Chapter 4 : : Whose Sister Lineage?

MyBook is a cheap paperback edition of the original book and will be sold at uniform, low price.

Preview this chapter:
Zoom in

: Whose Sister Lineage?, Page 1 of 2

| /docserver/preview/fulltext/10.1128/9781555818180/9781555811518_Chap04-1.gif /docserver/preview/fulltext/10.1128/9781555818180/9781555811518_Chap04-2.gif


Following a review of archaeal genomics, the author wishes to scrutinize the convenient though perhaps misleading construct that is organismic phylogeny. In so doing, the author will address theories of the origin of eukaryotes, theories which look to for answers, thanks to the (largely) accepted rooting of the tree of life in the bacterial branch. Interest in archaeal genomes, as judged by volume in the literature, has focused mainly on the extremely halophilic archaea. The genetic instability appears to be prevalent not only among members of the family but also among members of the order , though the insertion sequences responsible are apparently unrelated. Physical analysis of archaeal nucleoids lags behind the efforts of genetic characterization. Rooting of the tree, using anciently duplicated paralogous sequences further divided from Bacteria by positioning the root in the bacterial branch. The biological species will tend to restrict lateral transfers to specific groups. However, movement of genes from more distantly related organisms is not precluded, even between and . Specific genomes have subsets of these collections and typically possess a number of open reading frames not found anywhere else. Sequence evolution is responsible for the unmatched open reading frames, having erased the evidence of their homologies. Confounding things further are lateral genetic transfer and gene replacement, especially from extinct lineages. Comparative genomic analyses have begun, and they will undoubtedly transform the method of molecular evolutionary study.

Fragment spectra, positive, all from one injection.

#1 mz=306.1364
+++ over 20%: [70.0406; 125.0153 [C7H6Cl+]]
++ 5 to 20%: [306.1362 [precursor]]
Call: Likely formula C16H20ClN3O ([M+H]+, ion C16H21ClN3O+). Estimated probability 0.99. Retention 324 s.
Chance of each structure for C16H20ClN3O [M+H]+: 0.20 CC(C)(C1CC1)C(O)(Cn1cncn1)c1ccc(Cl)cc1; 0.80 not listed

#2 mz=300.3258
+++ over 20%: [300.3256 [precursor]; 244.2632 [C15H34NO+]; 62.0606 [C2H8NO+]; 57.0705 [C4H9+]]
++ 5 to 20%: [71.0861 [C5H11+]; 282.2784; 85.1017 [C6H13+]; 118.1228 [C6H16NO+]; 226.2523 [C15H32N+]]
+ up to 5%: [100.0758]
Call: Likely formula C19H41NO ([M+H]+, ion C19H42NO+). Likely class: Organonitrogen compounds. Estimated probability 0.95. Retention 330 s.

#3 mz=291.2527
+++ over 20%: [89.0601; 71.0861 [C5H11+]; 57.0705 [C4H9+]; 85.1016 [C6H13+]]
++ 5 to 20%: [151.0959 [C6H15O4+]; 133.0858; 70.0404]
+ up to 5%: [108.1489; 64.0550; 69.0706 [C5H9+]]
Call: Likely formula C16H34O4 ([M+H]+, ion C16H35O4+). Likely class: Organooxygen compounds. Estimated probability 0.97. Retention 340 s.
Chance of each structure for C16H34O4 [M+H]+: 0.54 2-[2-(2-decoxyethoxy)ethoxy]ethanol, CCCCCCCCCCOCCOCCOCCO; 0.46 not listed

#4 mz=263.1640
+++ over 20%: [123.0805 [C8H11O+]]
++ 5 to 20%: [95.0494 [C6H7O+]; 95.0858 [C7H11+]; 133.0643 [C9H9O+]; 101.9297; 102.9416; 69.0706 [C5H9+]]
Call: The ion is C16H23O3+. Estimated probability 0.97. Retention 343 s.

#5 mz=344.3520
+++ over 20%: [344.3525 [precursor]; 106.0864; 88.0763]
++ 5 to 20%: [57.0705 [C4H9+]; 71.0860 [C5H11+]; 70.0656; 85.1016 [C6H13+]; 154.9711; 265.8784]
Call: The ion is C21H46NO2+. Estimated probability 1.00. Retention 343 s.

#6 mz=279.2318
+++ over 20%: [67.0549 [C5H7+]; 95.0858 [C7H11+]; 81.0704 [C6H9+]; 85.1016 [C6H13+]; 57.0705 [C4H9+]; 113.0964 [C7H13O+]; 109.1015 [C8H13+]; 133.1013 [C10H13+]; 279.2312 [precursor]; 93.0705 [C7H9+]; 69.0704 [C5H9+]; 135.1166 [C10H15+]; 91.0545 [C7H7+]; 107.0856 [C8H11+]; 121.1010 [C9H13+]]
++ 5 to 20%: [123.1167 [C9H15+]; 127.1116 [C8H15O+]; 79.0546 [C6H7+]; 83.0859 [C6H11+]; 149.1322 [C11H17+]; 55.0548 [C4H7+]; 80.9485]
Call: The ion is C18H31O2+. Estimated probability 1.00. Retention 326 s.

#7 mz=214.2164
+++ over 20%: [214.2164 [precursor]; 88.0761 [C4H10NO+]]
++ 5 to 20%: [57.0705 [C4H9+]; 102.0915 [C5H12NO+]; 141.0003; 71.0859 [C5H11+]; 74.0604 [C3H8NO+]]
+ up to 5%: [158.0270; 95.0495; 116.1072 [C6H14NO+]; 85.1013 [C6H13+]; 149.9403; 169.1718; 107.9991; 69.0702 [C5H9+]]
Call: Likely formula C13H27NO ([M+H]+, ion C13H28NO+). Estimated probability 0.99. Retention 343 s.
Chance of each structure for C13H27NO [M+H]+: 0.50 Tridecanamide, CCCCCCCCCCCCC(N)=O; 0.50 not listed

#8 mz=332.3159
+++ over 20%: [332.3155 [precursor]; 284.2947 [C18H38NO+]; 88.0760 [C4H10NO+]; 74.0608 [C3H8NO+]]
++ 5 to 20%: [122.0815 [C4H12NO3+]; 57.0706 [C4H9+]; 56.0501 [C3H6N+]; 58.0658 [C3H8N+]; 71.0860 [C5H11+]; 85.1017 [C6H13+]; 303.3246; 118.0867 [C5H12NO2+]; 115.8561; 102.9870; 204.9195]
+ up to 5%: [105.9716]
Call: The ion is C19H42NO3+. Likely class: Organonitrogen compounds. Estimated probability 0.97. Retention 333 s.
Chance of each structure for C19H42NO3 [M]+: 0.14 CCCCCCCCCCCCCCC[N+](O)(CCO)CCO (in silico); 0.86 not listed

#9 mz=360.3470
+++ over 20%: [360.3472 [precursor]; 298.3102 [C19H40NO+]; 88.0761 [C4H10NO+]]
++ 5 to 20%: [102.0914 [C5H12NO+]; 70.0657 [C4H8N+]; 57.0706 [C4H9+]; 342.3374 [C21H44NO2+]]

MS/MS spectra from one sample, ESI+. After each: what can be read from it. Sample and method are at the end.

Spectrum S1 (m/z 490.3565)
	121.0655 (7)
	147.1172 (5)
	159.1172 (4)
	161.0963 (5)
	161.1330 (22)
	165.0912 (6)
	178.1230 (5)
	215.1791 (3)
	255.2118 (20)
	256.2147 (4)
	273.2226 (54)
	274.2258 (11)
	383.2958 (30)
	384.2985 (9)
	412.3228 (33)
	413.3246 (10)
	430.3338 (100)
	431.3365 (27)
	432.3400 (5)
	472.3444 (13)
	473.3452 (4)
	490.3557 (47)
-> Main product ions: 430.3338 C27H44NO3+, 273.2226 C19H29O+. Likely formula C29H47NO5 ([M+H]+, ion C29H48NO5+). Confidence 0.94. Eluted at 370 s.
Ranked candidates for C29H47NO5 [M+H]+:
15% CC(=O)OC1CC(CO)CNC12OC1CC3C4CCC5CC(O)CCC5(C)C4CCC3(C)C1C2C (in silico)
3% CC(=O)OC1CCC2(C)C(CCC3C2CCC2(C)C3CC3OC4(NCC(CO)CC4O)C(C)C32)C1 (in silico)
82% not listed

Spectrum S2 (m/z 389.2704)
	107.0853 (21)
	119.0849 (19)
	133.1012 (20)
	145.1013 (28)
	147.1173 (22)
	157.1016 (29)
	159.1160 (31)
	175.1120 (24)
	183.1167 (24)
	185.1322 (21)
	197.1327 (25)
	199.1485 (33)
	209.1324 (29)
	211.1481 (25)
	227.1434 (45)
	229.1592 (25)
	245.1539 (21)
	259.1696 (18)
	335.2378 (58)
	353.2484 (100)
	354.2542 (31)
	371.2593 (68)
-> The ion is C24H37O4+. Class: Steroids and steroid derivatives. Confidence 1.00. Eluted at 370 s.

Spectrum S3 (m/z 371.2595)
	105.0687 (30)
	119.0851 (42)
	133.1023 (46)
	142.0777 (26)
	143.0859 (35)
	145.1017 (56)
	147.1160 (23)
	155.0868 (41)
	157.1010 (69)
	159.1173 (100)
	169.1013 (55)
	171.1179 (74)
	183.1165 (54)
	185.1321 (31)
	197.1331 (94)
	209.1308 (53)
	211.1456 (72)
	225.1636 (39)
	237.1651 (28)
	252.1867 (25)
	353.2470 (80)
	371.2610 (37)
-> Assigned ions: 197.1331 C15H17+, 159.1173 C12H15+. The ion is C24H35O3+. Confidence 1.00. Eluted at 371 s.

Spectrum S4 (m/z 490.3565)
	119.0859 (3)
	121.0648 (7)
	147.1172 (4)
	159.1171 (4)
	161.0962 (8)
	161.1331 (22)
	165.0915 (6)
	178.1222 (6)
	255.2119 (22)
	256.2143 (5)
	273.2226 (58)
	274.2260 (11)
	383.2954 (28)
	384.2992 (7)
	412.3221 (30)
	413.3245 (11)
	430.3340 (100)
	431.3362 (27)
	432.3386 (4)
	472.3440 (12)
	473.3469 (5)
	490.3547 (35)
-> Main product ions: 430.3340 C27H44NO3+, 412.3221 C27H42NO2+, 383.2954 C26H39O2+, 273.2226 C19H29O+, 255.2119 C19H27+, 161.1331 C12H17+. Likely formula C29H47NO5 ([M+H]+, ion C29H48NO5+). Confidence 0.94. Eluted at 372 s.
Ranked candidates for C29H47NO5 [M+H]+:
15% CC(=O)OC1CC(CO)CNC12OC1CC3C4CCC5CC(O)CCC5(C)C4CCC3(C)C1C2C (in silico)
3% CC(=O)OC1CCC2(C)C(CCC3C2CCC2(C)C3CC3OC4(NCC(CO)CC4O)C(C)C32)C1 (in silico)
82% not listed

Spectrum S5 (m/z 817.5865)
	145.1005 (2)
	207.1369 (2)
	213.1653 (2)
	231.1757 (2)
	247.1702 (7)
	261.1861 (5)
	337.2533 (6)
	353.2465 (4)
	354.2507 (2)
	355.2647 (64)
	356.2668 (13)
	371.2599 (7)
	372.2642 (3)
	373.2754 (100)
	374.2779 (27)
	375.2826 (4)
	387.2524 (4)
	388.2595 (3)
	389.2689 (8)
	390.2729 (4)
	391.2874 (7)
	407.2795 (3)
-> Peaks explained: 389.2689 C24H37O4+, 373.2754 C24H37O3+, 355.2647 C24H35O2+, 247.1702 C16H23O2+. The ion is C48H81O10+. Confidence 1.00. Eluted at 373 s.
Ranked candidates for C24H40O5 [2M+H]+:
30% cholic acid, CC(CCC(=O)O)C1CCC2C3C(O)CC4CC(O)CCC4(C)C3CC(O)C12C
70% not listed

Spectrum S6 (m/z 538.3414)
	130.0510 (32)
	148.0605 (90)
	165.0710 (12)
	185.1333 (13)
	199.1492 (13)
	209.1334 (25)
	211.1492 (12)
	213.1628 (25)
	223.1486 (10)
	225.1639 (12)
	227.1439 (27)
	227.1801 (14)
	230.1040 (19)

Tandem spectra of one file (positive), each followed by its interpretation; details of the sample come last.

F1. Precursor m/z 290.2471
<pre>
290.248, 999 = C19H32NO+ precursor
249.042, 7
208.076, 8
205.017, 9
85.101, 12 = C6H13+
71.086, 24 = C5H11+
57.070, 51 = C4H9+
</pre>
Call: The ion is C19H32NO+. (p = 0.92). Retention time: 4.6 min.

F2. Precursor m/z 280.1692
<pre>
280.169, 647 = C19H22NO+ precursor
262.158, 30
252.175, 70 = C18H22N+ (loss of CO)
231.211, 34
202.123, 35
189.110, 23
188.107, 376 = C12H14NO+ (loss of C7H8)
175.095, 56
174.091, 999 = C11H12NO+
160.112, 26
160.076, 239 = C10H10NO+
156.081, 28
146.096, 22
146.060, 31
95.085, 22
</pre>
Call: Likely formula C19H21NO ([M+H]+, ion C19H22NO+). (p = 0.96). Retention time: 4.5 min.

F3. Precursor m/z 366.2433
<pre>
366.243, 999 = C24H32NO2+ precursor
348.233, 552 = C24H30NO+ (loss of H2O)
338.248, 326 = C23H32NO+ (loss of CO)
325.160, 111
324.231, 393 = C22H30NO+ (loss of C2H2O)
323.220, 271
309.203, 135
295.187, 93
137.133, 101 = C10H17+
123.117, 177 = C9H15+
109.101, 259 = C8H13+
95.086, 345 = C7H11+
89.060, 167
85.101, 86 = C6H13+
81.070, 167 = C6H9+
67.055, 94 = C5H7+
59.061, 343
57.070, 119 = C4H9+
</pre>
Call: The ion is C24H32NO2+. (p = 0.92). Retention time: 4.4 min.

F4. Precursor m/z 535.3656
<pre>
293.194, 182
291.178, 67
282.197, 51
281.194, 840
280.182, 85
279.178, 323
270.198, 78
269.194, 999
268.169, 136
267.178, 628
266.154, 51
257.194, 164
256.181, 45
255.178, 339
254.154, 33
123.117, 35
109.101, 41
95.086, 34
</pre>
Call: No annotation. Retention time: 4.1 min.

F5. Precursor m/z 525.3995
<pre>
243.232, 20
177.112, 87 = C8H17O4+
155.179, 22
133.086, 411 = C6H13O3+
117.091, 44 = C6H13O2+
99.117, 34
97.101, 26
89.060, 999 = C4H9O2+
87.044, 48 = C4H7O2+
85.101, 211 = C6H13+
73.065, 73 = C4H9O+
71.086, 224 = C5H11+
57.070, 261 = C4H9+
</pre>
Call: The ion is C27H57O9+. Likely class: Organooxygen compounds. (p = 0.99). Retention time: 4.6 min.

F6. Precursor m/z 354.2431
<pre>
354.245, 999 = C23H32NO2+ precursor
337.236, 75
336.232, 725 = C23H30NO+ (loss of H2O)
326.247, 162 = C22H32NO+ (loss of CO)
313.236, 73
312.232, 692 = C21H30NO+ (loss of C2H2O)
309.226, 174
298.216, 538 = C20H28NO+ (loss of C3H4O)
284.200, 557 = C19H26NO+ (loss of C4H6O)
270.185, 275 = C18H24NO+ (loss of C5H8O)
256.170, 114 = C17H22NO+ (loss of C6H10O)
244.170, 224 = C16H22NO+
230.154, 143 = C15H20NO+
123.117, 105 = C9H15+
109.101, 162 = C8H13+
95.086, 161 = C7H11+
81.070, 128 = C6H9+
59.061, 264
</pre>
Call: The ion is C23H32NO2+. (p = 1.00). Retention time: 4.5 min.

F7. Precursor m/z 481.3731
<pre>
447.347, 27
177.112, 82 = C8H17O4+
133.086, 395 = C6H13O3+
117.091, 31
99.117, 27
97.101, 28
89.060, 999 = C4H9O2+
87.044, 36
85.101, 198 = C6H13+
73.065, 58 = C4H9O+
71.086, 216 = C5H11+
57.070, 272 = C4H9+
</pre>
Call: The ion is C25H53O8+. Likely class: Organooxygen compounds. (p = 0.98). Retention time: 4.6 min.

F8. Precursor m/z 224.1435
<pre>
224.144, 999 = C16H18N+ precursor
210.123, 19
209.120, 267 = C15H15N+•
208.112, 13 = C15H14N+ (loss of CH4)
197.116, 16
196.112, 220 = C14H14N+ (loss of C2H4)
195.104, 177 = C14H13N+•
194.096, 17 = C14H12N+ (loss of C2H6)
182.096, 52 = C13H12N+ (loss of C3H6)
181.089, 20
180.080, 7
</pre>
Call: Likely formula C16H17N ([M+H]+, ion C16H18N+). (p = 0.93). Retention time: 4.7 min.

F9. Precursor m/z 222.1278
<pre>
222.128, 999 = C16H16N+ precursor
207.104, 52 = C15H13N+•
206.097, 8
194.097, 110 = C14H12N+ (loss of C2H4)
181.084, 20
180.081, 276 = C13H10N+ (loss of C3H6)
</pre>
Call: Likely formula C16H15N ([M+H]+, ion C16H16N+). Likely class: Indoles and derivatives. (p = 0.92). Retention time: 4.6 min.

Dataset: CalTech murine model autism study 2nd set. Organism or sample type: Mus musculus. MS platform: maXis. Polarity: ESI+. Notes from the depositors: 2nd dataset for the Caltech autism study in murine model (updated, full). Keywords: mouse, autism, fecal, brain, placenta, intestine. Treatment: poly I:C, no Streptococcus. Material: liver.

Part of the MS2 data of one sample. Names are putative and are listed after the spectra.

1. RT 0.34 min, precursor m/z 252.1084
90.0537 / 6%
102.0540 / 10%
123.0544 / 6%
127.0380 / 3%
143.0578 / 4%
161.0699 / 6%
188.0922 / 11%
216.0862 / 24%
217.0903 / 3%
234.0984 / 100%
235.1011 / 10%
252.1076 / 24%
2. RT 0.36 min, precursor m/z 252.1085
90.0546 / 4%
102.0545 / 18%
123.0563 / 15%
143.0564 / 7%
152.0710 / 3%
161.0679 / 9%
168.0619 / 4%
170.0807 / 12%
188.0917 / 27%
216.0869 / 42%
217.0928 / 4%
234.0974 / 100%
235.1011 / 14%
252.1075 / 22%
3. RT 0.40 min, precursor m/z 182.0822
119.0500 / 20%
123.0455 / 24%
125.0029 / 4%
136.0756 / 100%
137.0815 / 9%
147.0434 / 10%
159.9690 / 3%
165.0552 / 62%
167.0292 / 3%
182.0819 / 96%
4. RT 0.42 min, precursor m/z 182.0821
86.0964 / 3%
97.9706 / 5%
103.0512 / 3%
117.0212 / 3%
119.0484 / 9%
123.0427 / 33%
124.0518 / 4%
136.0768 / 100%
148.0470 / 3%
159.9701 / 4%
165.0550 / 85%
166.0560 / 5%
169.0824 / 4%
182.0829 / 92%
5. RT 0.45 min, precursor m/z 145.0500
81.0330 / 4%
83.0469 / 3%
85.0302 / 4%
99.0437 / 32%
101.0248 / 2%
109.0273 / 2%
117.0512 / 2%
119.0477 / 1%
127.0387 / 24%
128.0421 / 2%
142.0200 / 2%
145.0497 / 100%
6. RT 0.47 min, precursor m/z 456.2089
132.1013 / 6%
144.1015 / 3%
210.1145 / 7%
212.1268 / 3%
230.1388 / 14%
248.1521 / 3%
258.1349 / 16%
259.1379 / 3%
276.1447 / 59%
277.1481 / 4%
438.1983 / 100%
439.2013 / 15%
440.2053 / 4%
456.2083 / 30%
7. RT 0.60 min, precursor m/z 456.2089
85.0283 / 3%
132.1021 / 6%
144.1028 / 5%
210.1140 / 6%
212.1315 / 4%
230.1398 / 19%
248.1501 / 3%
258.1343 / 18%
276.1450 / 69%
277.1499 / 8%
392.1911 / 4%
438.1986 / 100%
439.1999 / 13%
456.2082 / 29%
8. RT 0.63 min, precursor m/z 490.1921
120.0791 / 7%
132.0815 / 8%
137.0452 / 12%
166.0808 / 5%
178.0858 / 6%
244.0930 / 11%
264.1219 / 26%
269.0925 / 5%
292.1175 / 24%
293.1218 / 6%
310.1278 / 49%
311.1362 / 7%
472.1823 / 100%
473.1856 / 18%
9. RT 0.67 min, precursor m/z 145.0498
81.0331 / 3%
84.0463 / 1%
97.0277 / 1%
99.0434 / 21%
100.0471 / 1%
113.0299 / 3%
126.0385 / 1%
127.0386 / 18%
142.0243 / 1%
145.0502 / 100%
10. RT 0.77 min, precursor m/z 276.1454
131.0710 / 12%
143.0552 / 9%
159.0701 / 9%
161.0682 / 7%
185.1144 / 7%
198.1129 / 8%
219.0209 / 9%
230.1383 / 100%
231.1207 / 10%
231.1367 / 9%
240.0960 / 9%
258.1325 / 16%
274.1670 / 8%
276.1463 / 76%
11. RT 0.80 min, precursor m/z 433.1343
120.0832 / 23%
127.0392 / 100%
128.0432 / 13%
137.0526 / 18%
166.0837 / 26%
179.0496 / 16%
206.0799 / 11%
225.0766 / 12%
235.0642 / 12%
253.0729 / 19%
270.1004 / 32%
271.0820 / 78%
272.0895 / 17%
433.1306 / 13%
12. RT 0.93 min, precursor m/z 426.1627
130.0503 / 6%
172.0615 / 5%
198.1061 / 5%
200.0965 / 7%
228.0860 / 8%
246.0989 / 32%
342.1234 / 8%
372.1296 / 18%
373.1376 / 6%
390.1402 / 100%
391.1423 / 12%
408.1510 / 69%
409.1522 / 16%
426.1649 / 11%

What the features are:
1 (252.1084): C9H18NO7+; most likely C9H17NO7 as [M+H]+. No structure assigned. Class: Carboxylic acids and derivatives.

Citation: Charlebois R. 1999. : Whose Sister Lineage?, p 63-76. In Charlebois R (ed), Organization of the Prokaryotic Genome. ASM Press, Washington, DC. doi: 10.1128/9781555818180.ch4

Key Concept Ranking

Family B DNA Polymerase
Highlighted Text: Show | Hide
Loading full text...

Full text loading...


Image of FIGURE 1

Eucaryal origin from the fusion of a bacterium with an archaeon ( ). The arrows indicate the two most important endosymbiotic events to occur since the origin of mitochondria and chloroplasts.

Citation: Charlebois R. 1999. : Whose Sister Lineage?, p 63-76. In Charlebois R (ed), Organization of the Prokaryotic Genome. ASM Press, Washington, DC. doi: 10.1128/9781555818180.ch4
Permissions and Reprints Request Permissions
Download as Powerpoint
Image of FIGURE 2

Eucaryal origin from the fusion of a gram-negative bacterium with an archaeon ( ). Although this modification of Fig. 1 helps to explain why are more closely related to gram-positive bacteria than to gram-negative bacteria, one must assume that a burst of evolutionary sequence change occurred shortly after the inception of and that early-branching are artifactually early branching (see text).

Citation: Charlebois R. 1999. : Whose Sister Lineage?, p 63-76. In Charlebois R (ed), Organization of the Prokaryotic Genome. ASM Press, Washington, DC. doi: 10.1128/9781555818180.ch4
Permissions and Reprints Request Permissions
Download as Powerpoint
Image of FIGURE 3

Model of archaeal chimerism ( ) in which owe their metabolic similarity with to a large-scale lateral transfer of bacterial genes.

Citation: Charlebois R. 1999. : Whose Sister Lineage?, p 63-76. In Charlebois R (ed), Organization of the Prokaryotic Genome. ASM Press, Washington, DC. doi: 10.1128/9781555818180.ch4
Permissions and Reprints Request Permissions
Download as Powerpoint
Image of FIGURE 4

Fourth Domain model of eucaryal origins (right), based on the hypothesis that (E) are chimerae of (A) and an extinct (daggers) lineage of cytotrophs. If one trims the current phylogenetic tree (left) to the time in question (second from left), one suggests that the world supported an implausibly small microbial biodiversity, unless one accepts that other lineages existed (second from right) which have since gone extinct. Such a lineage may have engulfed an early archaeon, adopting its information processing mechanisms but retaining many of its own genes for fermentative metabolism.